Moses then conveyed G‑d’s command to the Jewish people that they assemble once every seven years, during the festival of Sukot, in order to hear their king read specific passages from the Torah. Although they were commanded to study the Torah in any case, this ceremony was designed to instill renewed commitment to G‑d’s covenant with them.
Being a Jewish King
תִּקְרָא אֶת הַתּוֹרָה הַזֹּאת נֶגֶד כָּל יִשְׂרָאֵל בְּאָזְנֵיהֶם: (דברים לא:יא)
[Moses told Joshua, at the Sukot assembly, as their future “king,”] “You must read this Torah before all Israel.” Deuteronomy 31:11

The objective of this assembly was to strengthen the foundations of Jewish education and observance. We can thus fulfill this commandment nowadays firstly by “assembling” all the various facets of our personalities in order to imbue them with the knowledge and reverence of G‑d. Next, we should assemble our families periodically and strengthen each other in a spirit of family love and camaraderie. Finally, we should assemble whatever groups of people we can – whether at work, at school, in our synagogues, our extended families, our wider circle of friends, etc. – in order to influence as many people as possible to enhance their commitment to the Torah’s values and lifestyle, as based on the love and awe of G‑d.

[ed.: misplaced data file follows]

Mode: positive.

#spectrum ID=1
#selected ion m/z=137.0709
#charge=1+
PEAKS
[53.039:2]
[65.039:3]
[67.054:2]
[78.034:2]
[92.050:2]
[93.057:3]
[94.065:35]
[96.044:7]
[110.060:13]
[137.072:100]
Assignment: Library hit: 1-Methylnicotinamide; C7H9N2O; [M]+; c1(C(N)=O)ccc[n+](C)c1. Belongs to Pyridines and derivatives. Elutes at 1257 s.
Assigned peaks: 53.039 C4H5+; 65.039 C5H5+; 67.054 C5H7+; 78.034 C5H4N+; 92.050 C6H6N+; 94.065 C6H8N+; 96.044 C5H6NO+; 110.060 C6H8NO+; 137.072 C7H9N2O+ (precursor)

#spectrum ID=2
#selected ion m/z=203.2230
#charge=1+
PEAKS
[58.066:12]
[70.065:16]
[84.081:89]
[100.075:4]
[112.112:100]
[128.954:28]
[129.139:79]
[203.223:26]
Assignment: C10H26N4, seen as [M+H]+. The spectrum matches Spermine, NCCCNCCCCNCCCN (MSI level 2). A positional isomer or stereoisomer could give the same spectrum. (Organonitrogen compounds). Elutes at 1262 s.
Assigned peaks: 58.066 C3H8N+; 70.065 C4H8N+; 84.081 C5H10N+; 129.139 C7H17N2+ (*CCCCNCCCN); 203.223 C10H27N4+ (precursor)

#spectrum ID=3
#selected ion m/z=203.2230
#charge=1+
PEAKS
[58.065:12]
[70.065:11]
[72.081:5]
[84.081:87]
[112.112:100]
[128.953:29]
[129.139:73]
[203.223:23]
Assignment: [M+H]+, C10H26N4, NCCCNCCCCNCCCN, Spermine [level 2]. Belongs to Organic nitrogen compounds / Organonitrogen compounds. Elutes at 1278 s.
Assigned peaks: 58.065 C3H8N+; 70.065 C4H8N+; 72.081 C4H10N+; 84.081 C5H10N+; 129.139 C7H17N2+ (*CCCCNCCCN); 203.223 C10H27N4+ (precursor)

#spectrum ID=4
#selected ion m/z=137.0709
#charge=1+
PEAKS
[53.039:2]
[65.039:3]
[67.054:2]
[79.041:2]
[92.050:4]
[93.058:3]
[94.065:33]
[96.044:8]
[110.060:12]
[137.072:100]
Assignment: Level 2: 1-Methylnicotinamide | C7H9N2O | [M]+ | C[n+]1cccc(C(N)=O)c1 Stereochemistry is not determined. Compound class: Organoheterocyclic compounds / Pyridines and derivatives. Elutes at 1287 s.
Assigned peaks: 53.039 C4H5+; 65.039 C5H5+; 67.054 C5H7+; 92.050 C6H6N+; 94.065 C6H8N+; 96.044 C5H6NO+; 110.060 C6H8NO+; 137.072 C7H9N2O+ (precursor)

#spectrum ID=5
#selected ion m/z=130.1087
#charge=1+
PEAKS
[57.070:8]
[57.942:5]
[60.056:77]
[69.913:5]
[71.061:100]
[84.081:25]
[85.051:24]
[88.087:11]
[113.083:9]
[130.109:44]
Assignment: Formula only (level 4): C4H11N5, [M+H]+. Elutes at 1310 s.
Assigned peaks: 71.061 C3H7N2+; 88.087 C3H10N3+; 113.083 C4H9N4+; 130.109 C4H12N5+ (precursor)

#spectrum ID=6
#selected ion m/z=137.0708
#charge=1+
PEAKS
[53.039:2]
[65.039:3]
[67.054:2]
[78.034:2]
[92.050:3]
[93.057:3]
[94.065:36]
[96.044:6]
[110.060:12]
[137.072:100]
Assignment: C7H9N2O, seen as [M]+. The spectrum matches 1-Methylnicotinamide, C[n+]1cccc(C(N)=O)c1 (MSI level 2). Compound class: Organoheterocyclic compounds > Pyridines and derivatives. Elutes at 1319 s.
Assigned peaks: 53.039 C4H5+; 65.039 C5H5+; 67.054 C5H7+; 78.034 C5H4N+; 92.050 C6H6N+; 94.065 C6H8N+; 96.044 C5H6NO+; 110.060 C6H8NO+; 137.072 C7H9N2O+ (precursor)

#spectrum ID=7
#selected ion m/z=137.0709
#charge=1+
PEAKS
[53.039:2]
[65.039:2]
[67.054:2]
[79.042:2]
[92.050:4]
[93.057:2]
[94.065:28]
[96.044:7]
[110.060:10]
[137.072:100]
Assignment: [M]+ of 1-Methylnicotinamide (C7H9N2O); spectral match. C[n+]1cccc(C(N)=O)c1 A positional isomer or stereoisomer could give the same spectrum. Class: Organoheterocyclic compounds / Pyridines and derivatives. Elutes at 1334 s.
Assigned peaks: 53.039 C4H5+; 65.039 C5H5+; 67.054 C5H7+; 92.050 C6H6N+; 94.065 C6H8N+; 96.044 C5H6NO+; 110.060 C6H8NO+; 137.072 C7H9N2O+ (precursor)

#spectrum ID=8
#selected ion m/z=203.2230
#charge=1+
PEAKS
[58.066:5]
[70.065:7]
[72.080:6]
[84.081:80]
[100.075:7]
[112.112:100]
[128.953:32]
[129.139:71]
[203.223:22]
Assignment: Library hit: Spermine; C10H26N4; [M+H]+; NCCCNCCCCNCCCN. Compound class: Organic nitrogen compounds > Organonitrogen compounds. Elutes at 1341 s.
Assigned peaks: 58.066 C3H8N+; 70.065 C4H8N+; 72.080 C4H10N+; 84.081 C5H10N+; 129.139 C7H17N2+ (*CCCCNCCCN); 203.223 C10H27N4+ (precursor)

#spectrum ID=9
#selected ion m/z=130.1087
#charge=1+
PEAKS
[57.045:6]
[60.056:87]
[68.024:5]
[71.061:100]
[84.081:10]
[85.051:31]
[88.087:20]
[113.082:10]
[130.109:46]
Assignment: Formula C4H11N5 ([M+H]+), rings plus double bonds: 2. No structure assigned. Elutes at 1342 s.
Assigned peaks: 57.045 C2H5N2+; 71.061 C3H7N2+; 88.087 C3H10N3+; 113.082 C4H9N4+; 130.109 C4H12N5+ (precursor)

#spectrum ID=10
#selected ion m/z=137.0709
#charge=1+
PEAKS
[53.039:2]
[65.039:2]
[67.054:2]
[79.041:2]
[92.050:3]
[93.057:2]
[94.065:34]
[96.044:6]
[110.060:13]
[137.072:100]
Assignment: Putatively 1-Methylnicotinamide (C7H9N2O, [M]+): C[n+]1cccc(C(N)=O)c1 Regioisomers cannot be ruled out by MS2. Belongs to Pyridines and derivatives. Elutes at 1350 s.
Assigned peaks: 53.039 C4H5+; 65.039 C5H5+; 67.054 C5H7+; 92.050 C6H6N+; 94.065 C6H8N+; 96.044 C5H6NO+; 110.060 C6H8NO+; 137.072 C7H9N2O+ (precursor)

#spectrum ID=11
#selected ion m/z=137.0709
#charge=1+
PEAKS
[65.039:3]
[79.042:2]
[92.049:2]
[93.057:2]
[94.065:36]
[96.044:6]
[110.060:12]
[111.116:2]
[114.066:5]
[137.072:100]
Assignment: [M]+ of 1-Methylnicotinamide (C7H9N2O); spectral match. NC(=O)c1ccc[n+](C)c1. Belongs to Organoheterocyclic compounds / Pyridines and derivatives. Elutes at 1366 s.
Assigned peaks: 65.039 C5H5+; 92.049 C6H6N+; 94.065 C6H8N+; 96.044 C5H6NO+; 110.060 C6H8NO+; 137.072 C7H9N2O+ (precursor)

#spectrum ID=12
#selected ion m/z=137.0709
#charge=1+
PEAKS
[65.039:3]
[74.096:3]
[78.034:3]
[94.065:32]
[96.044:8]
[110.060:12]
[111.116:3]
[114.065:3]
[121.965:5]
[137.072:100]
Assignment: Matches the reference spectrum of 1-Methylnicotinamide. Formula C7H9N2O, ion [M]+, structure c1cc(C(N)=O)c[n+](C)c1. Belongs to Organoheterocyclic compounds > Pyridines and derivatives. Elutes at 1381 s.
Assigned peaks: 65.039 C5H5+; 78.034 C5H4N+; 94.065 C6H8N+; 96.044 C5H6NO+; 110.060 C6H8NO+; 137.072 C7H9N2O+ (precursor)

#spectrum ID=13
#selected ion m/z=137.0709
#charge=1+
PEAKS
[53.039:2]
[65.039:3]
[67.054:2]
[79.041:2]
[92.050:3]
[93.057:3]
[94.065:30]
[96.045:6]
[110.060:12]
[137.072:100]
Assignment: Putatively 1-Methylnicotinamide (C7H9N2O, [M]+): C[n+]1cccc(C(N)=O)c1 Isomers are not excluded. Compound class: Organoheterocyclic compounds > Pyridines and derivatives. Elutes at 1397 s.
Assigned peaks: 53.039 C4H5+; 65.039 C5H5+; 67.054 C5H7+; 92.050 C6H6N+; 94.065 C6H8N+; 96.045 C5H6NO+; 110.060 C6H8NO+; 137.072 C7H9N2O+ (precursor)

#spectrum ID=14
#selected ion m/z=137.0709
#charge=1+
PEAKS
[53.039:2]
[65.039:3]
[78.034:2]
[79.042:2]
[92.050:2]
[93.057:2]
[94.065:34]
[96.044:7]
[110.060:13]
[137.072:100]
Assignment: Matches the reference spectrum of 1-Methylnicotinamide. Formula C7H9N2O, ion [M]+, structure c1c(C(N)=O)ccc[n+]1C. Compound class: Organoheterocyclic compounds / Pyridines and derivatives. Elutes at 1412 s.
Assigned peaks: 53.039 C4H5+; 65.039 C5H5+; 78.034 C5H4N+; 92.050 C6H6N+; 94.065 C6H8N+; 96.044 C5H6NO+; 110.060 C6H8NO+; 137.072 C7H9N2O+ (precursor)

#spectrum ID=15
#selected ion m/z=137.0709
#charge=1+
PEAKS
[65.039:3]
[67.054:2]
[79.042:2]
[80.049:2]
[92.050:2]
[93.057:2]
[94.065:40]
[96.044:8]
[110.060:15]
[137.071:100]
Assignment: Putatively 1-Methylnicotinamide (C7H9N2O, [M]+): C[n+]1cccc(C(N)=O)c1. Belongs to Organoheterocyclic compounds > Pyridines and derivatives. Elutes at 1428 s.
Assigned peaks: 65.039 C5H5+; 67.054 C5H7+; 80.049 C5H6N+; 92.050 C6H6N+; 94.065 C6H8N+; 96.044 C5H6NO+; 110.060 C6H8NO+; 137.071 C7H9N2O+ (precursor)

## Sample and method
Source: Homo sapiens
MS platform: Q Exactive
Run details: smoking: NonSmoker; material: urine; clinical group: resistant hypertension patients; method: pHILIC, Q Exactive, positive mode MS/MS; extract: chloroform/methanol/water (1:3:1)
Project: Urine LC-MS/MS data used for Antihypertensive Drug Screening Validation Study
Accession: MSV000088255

Fulfilling this commandment to the greatest extent possible will elicit G‑d’s reciprocal response, and He will enable us to finally fulfill it in its optimal fashion, in the rebuilt holy Temple, as we listen to the Torah read to us by the ultimate Jewish king, the Messiah.1